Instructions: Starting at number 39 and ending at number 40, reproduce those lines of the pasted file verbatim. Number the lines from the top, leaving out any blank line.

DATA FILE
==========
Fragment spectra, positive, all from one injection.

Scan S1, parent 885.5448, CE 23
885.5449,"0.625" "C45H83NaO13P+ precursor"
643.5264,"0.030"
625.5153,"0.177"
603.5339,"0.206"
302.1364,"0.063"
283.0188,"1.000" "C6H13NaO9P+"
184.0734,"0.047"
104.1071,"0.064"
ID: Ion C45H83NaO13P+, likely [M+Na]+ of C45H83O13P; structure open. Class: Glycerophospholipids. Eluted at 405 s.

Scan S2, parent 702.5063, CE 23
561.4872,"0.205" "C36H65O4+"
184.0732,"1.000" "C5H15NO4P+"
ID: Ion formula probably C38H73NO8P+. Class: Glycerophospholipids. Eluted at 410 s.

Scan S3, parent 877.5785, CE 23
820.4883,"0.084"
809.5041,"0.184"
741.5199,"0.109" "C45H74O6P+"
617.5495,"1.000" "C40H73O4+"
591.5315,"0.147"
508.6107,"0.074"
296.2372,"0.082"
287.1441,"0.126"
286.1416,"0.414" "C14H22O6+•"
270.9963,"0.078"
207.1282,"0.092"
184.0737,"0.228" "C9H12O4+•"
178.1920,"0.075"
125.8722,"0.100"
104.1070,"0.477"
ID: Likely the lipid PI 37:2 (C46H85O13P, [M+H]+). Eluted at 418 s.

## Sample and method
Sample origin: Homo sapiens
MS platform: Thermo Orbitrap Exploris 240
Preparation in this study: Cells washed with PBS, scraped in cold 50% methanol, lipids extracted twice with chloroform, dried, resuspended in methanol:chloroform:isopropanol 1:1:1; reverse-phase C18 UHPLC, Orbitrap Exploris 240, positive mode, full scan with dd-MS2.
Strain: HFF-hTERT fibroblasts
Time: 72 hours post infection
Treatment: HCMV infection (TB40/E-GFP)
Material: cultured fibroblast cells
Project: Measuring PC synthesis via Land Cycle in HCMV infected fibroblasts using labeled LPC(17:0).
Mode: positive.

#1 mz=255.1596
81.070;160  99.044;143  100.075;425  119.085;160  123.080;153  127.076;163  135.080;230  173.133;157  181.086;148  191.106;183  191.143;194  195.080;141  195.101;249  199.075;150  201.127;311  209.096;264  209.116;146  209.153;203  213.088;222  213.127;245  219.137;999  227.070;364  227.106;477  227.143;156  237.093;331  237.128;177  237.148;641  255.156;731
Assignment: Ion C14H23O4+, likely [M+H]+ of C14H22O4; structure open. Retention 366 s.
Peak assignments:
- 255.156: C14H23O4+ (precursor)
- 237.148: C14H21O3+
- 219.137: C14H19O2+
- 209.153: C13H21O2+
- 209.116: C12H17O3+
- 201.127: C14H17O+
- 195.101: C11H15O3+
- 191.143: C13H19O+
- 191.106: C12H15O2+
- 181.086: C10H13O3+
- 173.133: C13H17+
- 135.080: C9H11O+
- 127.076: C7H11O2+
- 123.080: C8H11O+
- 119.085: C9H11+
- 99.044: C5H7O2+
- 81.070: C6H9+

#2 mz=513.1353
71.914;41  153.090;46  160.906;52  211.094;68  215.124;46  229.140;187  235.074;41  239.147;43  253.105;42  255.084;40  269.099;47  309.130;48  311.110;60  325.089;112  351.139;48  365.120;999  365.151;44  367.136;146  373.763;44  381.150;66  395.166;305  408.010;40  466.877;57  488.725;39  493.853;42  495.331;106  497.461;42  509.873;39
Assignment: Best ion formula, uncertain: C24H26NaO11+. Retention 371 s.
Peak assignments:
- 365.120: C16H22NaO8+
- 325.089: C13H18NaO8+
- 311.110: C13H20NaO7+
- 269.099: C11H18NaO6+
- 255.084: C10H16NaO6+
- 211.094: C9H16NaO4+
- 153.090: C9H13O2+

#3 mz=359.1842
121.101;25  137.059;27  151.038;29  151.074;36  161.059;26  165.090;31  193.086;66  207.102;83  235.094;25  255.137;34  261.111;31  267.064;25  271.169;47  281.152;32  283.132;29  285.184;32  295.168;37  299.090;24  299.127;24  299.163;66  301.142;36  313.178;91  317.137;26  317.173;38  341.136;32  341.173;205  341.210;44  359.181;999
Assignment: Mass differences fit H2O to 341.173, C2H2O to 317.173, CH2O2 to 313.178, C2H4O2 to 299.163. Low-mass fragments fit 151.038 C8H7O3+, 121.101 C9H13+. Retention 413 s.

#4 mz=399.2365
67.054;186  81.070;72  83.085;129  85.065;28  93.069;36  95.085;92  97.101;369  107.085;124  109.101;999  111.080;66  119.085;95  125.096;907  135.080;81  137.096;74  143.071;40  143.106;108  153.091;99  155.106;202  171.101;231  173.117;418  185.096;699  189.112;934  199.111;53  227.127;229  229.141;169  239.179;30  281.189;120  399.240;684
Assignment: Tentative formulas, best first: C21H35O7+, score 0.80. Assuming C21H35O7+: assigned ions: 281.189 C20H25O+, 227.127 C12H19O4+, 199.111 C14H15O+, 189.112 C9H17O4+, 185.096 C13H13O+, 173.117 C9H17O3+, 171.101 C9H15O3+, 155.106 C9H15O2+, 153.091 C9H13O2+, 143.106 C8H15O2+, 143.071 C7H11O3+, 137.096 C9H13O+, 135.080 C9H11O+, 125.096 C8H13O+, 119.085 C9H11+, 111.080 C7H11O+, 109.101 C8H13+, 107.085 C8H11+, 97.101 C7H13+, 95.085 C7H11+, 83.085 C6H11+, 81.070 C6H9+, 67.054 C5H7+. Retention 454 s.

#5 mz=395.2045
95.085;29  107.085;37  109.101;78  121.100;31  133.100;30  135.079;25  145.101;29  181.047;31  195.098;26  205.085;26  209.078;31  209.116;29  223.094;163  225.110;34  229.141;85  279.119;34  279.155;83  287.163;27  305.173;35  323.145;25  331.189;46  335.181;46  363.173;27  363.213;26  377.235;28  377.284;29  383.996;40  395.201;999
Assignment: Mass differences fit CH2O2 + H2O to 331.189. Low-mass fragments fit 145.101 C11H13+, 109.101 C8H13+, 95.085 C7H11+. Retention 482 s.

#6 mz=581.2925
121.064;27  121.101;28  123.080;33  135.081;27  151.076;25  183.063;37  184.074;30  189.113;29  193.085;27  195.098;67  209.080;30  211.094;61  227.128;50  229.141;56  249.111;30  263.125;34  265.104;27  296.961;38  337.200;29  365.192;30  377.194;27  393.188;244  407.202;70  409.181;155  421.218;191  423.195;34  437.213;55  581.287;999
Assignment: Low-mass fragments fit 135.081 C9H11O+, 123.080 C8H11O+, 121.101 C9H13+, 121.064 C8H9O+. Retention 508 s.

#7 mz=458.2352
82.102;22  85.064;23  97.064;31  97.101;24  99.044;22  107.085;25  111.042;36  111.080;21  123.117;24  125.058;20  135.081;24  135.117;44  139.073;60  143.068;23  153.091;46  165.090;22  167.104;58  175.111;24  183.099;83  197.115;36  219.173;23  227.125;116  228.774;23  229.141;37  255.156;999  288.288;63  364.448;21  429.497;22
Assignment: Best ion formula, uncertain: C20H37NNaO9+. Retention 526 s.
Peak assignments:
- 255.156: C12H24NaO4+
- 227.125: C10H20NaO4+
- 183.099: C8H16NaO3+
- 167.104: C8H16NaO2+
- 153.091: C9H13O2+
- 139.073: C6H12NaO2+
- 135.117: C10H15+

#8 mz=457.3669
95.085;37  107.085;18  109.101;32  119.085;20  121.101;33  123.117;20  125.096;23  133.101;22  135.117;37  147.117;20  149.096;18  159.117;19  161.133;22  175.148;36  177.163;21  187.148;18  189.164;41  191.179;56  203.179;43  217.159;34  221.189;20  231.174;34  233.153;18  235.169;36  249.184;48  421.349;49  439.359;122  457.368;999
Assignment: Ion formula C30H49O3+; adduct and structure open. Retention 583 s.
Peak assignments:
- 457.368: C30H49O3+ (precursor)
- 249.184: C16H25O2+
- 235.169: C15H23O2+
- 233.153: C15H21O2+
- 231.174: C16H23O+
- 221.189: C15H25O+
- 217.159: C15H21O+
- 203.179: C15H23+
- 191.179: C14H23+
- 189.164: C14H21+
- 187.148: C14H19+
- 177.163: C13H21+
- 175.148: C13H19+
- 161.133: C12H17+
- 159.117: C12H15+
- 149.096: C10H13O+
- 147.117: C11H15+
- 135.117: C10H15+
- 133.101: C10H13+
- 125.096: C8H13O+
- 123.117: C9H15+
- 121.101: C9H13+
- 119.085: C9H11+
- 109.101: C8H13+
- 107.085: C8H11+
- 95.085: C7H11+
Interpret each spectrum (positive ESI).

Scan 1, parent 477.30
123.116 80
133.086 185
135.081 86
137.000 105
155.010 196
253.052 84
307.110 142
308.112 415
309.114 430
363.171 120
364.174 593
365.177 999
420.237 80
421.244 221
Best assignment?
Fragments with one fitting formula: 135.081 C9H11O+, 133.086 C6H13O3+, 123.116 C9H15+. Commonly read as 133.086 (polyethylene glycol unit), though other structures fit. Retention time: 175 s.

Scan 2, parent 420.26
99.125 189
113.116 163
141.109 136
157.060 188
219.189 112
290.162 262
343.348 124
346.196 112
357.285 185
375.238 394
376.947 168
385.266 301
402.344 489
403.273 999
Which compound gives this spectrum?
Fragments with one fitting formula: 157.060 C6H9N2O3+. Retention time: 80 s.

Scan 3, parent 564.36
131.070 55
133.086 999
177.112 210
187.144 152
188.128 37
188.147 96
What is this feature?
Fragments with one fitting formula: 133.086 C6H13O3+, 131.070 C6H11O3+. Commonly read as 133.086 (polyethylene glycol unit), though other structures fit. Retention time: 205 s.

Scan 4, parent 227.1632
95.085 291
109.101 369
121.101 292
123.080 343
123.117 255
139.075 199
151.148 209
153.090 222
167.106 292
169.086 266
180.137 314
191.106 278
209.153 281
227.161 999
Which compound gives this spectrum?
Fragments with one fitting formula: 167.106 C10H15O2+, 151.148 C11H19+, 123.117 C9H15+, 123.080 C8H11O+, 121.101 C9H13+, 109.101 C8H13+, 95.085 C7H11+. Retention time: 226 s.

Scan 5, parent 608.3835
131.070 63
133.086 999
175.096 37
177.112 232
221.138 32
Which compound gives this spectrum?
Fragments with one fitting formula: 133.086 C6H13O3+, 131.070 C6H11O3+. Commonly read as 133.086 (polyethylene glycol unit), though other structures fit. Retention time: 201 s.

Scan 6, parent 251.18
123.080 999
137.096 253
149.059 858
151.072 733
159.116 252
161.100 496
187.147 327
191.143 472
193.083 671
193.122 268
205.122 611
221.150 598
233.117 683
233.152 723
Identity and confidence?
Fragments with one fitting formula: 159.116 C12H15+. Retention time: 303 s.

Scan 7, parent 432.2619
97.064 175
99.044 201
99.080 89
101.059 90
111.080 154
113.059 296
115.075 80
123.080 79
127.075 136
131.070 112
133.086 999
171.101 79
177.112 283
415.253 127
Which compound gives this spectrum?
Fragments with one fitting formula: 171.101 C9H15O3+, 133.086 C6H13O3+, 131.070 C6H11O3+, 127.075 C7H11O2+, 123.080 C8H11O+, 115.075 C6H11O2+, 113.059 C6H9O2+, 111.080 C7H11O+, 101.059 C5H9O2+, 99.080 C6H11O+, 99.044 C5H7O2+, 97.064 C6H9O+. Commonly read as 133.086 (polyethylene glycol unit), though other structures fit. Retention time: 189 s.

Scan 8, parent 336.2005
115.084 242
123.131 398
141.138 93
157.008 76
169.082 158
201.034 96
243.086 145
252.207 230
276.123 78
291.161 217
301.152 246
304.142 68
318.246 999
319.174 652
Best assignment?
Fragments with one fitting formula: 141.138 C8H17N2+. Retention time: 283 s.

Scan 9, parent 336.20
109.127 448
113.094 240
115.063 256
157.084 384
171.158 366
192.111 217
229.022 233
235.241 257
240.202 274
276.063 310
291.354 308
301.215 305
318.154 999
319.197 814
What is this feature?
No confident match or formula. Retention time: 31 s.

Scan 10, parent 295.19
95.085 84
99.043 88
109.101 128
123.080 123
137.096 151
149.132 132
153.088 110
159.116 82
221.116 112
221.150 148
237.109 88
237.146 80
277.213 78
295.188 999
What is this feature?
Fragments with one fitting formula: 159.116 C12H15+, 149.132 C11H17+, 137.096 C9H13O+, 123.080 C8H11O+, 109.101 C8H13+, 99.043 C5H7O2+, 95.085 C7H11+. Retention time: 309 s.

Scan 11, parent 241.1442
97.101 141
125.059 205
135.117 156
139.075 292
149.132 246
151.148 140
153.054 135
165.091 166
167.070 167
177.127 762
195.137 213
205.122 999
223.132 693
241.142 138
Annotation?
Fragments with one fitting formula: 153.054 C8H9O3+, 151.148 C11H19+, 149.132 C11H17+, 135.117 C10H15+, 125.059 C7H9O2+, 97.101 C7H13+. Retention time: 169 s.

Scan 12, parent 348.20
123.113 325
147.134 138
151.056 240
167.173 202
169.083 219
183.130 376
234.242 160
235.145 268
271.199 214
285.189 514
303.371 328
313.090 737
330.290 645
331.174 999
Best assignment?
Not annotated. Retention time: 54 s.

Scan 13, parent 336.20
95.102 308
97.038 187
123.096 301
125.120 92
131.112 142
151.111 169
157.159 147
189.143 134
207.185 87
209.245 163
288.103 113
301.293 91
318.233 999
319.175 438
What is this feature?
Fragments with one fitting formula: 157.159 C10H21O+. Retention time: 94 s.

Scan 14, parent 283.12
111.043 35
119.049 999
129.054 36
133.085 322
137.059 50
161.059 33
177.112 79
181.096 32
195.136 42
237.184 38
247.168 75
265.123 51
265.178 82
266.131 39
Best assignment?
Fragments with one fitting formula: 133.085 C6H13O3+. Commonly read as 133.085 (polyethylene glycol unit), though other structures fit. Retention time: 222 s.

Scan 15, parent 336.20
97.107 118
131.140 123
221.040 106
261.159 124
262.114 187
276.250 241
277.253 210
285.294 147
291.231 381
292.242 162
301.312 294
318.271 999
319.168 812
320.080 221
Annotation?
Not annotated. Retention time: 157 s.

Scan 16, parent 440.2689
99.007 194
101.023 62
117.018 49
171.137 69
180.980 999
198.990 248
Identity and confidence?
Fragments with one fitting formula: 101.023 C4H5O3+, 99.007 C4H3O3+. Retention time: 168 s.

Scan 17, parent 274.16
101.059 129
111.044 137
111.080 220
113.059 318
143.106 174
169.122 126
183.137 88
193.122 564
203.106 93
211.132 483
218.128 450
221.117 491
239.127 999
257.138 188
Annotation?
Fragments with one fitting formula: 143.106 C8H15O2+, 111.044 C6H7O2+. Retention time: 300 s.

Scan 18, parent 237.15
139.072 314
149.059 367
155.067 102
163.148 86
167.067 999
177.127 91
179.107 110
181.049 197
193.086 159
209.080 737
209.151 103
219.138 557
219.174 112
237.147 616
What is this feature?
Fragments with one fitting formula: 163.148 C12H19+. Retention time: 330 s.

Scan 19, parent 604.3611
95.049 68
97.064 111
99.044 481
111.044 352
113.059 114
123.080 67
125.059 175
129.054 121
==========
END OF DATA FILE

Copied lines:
Treatment: HCMV infection (TB40/E-GFP)
Material: cultured fibroblast cells